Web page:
Selwyn mine keeps road in giant park

Yukon mining interests have successfully lobbied to save a road running through the newly expanded Nahanni National Park Reserve.

Yukon mining interests have successfully lobbied to save a road running through the newly expanded Nahanni National Park Reserve.

The park reserve will cover 91 per cent of the Nahanni River Watershed if legislation tabled by federal Environment Minister Jim Prentice passes into law.

It will expand to cover 30,000 square kilometres, making the park slightly smaller than Vancouver Island.

The legislation allows for the federal minister to issue road permits for an existing road between Tungsten, Northwest Territories, and Howard’s Pass, Yukon.

“The legislation is meant to respect existing road and mining permits,” said Parks Canada chief executive officer Alan Latourelle.

That road, which begins in the Yukon as the Nahanni Range Road, is crucial to Selwyn Resources’ lead-zinc deposits in Howard’s Pass, estimated to be the largest in the world.

The Yukon government and Selwyn used the same lobbyist to ensure this strategic link was protected after Prime Minister Stephen Harper announced plans to expand Nahanni in August 2007.

The proposed Mactung mine, near Tungsten, will also be allowed to continue until the end of its mine life, if developed, said Latourelle.

The park expansion is smaller than earlier plans because of different First Nations claims in the region.

The land included in the legislation is claimed by the Dhecho First Nation. They “support” the expansion of the park, but under the legislation tabled Tuesday, the expanded park will only be a reserve until the land claim agreements are settled.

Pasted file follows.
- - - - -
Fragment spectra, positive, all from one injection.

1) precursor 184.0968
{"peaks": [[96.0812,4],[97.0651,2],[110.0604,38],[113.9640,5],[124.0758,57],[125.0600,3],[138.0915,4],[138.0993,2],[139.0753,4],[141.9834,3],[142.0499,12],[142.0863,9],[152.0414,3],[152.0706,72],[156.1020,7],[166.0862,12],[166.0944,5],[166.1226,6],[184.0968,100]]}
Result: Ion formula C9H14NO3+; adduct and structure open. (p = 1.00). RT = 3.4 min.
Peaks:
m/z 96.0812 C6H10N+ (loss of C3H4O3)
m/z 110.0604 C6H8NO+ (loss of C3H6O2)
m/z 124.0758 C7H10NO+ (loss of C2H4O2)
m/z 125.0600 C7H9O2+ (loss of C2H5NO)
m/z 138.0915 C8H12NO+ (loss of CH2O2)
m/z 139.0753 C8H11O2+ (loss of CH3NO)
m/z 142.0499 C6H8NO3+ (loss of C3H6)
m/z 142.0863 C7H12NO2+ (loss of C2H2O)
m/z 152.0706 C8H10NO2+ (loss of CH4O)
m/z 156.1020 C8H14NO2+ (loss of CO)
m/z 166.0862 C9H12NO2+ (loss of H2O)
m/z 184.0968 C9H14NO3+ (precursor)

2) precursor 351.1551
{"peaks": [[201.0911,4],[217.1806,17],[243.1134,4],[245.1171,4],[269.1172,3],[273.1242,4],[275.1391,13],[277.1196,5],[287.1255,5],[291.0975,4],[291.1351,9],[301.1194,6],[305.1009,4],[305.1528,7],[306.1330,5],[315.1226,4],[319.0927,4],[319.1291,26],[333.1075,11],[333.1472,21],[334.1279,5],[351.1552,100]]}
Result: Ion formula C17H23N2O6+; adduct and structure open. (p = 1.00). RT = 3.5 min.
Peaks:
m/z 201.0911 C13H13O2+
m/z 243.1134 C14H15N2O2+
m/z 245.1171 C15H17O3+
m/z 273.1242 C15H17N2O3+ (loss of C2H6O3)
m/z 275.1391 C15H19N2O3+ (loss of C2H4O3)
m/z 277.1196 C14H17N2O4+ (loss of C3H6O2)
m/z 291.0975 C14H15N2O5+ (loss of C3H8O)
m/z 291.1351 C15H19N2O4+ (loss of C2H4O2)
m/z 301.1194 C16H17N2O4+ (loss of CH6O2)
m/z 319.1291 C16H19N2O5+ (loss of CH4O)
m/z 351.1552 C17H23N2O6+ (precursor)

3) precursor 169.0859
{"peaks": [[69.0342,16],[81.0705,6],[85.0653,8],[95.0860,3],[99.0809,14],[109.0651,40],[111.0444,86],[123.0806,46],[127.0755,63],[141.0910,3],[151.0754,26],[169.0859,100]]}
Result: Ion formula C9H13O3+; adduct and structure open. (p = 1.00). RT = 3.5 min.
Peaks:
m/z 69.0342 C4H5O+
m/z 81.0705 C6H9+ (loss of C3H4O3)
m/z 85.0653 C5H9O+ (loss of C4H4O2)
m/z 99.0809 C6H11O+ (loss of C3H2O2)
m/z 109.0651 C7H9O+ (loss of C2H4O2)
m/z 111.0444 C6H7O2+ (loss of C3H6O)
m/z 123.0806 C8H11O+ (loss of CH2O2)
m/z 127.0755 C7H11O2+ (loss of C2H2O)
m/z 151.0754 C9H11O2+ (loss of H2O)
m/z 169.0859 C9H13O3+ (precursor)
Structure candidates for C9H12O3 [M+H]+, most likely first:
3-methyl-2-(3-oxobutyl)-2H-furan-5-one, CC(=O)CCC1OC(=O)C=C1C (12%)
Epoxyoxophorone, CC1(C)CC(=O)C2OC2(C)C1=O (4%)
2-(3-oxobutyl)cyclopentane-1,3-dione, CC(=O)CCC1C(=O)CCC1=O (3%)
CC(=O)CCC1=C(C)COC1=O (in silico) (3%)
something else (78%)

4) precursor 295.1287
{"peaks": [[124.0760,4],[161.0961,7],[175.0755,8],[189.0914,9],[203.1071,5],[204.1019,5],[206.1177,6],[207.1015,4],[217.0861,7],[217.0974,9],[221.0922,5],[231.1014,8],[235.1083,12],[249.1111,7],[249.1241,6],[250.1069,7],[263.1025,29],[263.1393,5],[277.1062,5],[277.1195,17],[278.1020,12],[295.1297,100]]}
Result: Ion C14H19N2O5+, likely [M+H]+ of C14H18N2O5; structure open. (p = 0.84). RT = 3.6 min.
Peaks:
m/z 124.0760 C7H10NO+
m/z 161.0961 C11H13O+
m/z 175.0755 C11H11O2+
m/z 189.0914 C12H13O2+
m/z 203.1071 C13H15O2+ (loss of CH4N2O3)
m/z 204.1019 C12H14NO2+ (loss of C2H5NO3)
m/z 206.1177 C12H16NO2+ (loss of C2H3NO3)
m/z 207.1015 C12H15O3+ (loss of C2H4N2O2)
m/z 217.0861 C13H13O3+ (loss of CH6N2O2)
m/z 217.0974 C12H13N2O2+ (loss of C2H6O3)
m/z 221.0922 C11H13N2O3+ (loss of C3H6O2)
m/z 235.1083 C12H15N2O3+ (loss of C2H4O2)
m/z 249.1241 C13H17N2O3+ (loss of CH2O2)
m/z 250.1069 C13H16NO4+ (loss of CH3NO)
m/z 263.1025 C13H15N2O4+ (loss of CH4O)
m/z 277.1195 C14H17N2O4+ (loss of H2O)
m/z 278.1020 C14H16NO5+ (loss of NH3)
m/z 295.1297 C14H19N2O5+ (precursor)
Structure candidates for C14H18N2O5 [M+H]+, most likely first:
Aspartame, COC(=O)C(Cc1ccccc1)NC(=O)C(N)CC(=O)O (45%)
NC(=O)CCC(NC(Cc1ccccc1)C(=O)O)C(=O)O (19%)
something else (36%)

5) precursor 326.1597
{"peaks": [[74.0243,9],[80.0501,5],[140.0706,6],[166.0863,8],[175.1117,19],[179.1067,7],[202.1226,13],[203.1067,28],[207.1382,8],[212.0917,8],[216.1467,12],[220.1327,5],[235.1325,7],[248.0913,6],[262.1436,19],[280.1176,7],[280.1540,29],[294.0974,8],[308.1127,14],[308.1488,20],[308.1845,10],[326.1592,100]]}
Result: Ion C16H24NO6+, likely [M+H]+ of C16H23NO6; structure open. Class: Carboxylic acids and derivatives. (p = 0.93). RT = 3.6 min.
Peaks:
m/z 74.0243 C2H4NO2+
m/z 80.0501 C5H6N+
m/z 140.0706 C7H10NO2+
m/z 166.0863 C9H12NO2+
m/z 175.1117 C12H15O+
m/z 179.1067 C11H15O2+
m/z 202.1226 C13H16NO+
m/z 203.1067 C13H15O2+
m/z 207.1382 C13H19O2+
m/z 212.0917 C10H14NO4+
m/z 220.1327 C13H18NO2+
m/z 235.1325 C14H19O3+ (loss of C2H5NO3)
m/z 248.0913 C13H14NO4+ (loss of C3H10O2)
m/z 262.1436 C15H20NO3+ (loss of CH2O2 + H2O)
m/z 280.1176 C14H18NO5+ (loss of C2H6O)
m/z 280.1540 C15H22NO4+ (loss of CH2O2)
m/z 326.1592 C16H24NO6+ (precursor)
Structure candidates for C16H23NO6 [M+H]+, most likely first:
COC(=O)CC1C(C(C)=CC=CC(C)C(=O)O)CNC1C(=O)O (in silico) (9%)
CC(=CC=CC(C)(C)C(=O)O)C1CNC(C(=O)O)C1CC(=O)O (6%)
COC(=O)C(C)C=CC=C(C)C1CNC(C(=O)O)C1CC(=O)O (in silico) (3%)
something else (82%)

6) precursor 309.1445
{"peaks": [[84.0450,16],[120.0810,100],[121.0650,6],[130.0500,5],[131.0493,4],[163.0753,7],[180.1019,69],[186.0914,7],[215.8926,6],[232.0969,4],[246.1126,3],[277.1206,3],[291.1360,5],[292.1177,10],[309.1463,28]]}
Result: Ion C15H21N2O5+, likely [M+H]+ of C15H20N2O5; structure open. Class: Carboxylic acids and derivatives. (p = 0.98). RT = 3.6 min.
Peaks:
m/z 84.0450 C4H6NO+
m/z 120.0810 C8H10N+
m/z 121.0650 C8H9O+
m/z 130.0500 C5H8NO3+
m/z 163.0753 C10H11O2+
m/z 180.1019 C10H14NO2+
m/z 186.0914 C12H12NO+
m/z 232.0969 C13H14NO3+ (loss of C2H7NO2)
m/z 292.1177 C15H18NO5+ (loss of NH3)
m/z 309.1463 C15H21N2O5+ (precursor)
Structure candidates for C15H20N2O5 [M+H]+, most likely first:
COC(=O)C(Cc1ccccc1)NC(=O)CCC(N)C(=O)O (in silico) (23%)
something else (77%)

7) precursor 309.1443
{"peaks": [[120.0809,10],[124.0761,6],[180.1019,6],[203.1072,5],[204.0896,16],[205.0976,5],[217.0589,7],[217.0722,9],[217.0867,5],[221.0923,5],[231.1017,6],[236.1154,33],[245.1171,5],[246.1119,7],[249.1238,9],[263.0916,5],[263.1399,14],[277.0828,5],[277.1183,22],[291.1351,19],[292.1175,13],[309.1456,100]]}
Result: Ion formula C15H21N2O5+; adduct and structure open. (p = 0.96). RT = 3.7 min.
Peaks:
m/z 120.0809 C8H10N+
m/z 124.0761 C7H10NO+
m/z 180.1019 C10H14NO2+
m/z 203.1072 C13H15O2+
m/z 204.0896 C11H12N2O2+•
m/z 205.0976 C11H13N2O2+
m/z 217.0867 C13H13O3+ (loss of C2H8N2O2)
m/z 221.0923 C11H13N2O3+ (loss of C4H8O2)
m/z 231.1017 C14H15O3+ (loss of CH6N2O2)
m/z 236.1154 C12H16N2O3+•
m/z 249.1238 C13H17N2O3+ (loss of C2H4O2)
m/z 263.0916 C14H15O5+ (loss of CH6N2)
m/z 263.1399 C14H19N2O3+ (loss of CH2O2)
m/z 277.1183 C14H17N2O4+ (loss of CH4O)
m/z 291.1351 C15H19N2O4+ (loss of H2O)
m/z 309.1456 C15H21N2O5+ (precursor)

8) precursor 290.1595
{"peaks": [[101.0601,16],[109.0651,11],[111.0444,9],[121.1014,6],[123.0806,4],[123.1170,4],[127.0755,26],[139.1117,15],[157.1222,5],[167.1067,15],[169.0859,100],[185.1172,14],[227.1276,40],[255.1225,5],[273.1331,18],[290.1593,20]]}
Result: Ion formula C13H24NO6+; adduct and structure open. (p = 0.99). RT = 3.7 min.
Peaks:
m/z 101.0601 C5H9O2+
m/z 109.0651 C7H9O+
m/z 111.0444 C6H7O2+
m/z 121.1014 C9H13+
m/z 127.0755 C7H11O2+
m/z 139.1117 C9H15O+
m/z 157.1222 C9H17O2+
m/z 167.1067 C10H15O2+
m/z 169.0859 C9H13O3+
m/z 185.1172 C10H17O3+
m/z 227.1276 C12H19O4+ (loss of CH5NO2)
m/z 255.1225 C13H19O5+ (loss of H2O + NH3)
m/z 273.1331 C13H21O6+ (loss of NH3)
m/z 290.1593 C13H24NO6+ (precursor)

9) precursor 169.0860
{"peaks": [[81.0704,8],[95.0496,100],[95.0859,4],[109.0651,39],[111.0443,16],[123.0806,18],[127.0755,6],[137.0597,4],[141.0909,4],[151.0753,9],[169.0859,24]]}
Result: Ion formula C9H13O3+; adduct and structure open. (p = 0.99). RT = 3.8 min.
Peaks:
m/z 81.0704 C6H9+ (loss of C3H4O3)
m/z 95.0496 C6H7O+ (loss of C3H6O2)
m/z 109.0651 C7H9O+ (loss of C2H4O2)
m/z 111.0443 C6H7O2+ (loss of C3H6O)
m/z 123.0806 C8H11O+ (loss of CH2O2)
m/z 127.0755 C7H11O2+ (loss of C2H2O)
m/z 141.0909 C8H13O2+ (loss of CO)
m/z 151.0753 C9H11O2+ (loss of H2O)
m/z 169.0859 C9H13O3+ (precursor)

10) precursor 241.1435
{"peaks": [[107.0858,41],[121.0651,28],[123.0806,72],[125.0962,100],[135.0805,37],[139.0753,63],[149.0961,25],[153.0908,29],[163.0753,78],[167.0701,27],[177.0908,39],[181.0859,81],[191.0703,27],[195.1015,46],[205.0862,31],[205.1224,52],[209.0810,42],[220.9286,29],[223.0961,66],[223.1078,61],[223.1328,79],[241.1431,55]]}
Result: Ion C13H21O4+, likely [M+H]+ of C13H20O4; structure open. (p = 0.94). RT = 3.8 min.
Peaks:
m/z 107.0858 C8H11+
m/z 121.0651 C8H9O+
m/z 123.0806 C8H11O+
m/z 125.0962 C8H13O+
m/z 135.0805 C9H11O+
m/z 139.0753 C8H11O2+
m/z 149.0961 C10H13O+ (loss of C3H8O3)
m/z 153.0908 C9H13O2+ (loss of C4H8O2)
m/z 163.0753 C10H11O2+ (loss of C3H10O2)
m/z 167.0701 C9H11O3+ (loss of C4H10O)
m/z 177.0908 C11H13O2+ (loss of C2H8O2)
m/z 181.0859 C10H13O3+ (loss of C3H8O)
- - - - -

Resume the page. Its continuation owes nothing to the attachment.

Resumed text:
A park reserve is a toned-down park with looser regulations under the Canada National Parks Act.

Prentice’s legislation, tabled Tuesday, holds off from declaring a full-tilt park so that other First Nation claims, like those of the Kaska Nation, can be figured out too, said Latourelle.

“We have been in consultations with the Kaska on their claims,” he said.

The Kaska Nation, which has traditional territory in the Yukon and British Columbia, was included late in the expansion process.

The northern tip of the watershed, which is not covered by the legislation, is Sahtu First Nation land. The Sahtu have a land claims agreement and therefore must use a different process to turn the land into a park.

The Sahtu have already withdrawn the land for the park and, if their process succeeds, the park could become even larger.

Contact James Munson at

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